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One Pointed Point Or Many Dull Points?

I still remember my first one point sermon.  It was in the fall of 2006, during a series called Freedom, in a message on forgiveness involving Jacob, Esau, and Joseph.  It landed here:

Forgiveness is learned, so teach it well.

I tell you of that sermon from days gone by because a family was sitting
in the Good Shepherd congregation that day—a family full of its
own versions of melodrama and intrigue—who not long thereafter
moved quite literally across the country. As a pastor, I hate it when
that happens! We said our bon voyages and I assumed, sadly, that I’d
never see the family again.

Fast forward to 2010. Unsolicited and unexpected, I received an
email from the father of that family. He shared with me how their
lives had evolved in their new home, and he also spoke of their efforts
to find a church where they felt the same kind of connection they
had felt at Good Shepherd. His concluding thought was this: And
most nights, when we sit around the dinner table, we repeat that thing
you told us once: “Forgiveness is learned, so teach it well.’”

Now: he had no idea that that particular sermon was my first
ever “one pointer.” He did not know it represented both a turning
point and a departure. All he knew is that the phrasing stuck. And
it was something he and those he loved could repeat to each other
over . . . and over . . . and over. And I pray that they knew the wording
so deeply because they were living its truths so intimately.

I can promise you this: in all my years of “point preaching” no
one ever sent me an email (or a letter or a telegram or even smoke signals) saying: “Talbot those four points were brilliant. I’ve been saying HONESTLY EXPECTANTLY TENACIOUSLY VICTORIOUSLY all week long!” Not once.

In 2004, no one grasped the sequential concepts of Re-
Define Success, Relinquish Control, and Receive Real Gain from a series called “When Life Doesn’t Make Sense” (I now realize it was the sermon that didn’t make sense!) in such a way that they repeated them back to me or to anyone else.

That sort of response happens only with a one point sermon.

Now, instead of walking people through a sermon outline, I lead
them on a sermon adventure.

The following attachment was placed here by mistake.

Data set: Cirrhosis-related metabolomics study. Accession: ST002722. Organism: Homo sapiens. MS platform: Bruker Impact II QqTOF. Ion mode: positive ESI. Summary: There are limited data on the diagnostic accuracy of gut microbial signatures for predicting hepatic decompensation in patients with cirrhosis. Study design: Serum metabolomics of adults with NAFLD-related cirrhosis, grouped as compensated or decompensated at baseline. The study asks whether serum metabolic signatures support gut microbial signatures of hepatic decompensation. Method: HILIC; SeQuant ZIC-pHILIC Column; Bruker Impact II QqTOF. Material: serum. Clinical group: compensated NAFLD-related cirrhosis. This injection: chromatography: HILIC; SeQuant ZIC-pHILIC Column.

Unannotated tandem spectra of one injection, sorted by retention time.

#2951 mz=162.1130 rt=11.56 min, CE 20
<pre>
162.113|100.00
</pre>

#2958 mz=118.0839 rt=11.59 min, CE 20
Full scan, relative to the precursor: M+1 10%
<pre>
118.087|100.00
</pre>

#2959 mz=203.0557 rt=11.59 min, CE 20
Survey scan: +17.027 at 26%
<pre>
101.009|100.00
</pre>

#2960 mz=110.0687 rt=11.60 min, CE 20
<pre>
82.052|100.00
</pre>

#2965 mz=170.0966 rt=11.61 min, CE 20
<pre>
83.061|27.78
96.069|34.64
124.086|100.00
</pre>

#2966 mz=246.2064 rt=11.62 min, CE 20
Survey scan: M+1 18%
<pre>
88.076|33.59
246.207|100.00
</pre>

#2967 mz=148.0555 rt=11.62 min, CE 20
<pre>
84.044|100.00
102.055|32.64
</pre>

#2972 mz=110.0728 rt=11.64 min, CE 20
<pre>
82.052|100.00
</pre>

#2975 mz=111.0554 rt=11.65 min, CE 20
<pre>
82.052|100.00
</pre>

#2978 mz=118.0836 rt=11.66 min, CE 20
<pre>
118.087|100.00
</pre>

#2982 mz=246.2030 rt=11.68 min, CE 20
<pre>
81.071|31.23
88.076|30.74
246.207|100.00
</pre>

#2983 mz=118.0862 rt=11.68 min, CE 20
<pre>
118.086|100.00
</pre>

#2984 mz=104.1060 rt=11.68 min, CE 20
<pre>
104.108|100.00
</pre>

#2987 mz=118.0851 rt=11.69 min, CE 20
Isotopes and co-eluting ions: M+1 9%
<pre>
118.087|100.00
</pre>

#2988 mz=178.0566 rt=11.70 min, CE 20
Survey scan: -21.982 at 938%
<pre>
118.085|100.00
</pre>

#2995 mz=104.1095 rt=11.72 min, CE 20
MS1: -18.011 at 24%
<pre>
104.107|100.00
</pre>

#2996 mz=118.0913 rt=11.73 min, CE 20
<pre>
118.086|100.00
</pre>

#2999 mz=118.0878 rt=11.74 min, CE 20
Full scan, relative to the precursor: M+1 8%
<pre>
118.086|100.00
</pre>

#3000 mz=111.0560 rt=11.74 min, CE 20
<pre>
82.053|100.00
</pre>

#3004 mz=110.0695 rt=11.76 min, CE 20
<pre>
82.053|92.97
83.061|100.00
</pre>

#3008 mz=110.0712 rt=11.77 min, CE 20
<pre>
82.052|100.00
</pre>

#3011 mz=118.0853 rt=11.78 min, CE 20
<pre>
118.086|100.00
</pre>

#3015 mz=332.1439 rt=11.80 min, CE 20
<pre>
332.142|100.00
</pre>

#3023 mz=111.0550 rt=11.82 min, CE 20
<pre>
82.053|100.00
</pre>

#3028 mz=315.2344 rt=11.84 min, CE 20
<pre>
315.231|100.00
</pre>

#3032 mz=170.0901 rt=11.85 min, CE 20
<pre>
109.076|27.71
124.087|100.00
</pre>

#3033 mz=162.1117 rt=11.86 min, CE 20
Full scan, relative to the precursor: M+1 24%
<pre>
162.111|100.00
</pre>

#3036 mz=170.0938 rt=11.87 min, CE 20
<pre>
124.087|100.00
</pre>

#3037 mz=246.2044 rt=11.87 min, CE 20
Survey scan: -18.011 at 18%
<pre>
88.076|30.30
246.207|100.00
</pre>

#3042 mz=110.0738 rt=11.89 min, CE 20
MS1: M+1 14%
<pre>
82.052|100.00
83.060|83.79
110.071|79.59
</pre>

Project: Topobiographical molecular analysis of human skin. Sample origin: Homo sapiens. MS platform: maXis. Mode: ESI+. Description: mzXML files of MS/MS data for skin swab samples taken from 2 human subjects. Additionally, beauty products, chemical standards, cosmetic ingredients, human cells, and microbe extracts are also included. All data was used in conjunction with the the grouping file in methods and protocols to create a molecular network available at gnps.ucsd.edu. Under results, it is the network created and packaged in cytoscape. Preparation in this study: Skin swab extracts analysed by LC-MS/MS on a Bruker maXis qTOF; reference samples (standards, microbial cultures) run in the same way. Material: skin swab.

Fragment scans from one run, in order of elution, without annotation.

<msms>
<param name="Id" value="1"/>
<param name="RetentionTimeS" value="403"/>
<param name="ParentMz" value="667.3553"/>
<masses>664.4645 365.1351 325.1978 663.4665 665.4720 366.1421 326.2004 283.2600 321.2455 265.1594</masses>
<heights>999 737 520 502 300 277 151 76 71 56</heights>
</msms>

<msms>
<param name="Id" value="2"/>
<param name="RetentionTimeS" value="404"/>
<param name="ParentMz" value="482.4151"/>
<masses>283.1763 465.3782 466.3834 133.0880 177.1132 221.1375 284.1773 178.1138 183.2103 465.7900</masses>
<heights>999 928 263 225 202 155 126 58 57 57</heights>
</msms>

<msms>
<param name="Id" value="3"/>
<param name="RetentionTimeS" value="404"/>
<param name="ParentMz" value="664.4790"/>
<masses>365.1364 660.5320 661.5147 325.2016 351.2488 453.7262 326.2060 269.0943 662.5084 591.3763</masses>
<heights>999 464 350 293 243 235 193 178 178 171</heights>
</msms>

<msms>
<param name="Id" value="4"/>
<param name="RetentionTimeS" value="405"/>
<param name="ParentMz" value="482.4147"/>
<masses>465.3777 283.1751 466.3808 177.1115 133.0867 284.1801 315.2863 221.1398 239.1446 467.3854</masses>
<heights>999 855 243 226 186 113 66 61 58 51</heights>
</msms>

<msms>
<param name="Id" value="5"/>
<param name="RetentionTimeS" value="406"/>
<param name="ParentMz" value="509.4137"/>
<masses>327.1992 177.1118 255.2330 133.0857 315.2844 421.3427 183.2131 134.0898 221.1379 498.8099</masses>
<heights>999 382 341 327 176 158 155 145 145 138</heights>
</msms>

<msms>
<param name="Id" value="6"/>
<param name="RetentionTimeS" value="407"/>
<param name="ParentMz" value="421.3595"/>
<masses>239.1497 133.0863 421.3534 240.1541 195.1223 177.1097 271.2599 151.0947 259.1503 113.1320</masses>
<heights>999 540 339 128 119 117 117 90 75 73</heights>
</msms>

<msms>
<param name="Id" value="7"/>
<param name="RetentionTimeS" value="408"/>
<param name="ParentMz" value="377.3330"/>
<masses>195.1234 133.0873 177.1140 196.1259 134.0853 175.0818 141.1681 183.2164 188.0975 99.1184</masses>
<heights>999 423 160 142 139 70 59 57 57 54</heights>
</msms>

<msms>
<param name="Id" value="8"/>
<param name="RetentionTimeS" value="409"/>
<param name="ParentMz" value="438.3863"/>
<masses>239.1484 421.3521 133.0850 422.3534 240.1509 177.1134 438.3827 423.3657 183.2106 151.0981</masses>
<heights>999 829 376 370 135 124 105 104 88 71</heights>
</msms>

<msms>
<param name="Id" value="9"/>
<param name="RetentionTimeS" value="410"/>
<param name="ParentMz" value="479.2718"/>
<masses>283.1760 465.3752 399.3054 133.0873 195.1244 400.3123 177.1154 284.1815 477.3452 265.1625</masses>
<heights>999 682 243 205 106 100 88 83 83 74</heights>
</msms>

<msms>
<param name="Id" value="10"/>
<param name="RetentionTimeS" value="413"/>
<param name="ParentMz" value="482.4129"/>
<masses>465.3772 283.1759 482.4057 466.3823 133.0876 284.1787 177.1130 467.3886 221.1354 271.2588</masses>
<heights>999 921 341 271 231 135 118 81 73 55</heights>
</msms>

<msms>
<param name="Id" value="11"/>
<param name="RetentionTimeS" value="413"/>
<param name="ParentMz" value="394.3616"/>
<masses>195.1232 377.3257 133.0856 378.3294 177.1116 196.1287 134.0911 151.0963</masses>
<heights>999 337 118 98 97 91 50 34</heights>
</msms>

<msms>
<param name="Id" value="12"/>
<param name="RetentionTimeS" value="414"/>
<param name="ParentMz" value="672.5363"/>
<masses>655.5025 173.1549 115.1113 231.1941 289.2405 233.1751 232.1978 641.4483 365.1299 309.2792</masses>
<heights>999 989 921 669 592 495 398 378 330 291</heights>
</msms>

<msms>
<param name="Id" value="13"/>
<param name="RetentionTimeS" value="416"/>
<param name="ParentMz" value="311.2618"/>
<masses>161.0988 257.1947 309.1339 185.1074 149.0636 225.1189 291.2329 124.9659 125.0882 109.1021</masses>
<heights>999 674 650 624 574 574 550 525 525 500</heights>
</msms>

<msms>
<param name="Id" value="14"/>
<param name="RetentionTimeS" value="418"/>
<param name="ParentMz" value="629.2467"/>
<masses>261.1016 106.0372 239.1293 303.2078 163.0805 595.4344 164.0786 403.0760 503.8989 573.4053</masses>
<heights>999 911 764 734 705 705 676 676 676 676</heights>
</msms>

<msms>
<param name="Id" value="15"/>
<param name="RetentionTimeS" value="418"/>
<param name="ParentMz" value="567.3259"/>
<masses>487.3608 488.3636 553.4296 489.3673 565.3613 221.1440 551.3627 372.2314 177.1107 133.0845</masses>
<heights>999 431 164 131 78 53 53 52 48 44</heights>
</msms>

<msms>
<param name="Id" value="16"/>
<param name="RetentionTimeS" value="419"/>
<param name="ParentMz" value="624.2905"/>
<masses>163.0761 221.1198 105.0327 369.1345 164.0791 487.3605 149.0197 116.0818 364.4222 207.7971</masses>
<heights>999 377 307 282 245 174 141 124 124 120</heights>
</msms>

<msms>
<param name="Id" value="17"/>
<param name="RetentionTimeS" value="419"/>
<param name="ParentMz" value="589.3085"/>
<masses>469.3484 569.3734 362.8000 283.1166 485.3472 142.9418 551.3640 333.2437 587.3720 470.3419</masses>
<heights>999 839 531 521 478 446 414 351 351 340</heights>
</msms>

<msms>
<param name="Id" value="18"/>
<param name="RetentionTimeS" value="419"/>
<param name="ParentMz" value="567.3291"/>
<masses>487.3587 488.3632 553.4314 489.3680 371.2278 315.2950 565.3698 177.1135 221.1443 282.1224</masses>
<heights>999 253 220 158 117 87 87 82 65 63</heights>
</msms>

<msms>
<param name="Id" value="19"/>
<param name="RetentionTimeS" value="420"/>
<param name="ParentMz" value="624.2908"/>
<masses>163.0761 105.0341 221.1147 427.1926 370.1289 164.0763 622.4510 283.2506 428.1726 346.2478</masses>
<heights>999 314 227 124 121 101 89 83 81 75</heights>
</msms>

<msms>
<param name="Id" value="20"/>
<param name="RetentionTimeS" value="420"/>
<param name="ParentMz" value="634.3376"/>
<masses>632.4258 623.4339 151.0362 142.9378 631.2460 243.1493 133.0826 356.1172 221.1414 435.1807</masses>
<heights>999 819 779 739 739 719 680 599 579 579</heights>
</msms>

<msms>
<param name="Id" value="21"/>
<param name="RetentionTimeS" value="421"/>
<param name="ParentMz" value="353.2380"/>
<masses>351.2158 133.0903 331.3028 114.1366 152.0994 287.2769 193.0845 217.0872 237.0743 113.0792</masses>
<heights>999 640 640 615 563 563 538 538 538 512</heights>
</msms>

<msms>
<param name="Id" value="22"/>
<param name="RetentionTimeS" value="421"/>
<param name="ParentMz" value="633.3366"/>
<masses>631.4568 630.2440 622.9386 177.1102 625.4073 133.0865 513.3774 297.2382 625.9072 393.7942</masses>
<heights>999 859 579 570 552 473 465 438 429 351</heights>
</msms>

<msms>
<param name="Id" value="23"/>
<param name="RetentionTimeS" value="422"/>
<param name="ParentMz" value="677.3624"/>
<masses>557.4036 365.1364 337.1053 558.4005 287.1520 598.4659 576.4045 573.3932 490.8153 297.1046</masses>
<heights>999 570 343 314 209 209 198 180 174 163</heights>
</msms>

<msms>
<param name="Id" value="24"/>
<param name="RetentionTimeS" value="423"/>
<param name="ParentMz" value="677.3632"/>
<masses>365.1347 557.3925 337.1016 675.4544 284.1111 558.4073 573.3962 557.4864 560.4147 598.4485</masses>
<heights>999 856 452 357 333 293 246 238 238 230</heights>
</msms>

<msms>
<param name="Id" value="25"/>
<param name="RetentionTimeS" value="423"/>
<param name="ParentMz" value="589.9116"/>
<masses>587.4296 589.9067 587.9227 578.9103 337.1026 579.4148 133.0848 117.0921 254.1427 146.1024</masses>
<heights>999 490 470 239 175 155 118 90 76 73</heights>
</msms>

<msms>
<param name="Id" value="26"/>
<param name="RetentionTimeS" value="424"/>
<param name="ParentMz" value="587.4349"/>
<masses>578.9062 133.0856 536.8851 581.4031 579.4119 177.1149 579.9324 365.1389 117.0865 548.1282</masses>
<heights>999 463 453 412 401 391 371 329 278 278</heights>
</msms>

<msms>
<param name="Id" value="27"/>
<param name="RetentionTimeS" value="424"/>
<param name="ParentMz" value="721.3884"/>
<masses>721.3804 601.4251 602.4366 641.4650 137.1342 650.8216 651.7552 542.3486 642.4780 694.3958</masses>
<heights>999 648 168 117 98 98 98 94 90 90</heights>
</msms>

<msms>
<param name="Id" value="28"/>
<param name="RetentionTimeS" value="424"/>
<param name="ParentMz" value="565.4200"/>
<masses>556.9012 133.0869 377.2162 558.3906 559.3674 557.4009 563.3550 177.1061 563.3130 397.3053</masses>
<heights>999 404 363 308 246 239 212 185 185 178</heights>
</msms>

The reason forgiveness is learned, so teach it well resonated years
later with a family living across the country has everything to do with
how communication works in twenty-first-century America.

My point-by-point-by-point sermons filled peoples’ minds and
hearts with clutter.

A one point message, with a theologically accurate yet rhetorically
precise bottom line, gives them clarity.

And in the digital age, clarity always triumphs over clutter.
Think of the difference between Yahoo’s home page and Google’s.
Yahoo’s is full of information, links, and images. It is busy. Cluttered.
Google’s is beautiful in its simplicity. It is there to do one thing, not
many things, and to do that one thing—SEARCH!—better than anyone
else. Care to consider the relative value of the two companies?

Or even the difference between the menu at McDonald’s and
that at Chick-Fil-A. McDonald’s offers burgers, fish, chicken, salads,
desserts—a little of something for everyone. Chick-Fil-A does one
thing—CHICKEN!—and does it brilliantly. It is clarity triumphing
over clutter.

Or consider the hallways at a typical United Methodist Church.
Full of notices, ministry opportunities, initiatives. Anyone with
an idea or a passion gets to post there. Then contrast that with the
breezeways at your local megachurch: the subtle beauty of an art gallery, spotless walls with clean lines, and abundant signage communicating the mission of the church repeatedly and compellingly. Clarity triumphing over clutter.

That’s why I long in my preaching to simplify the message and
multiply the impact. I pray that my messages—and, by extension
yours since you are reading this —will embody Gospel clarity
over cultural clutter. And that approach begins and ends not with
points but with a point. The point of a one point sermon. Perhaps
the reason that the people in the church you serve don’t remember
what you preach is that you give them too much clutter and too little
clarity.

The preceding post has been a preview excerpt from Simplify The Message; Multiply The Impact, my book that Abingdon Press will release on February 4, 2020. You can buy advance copies here.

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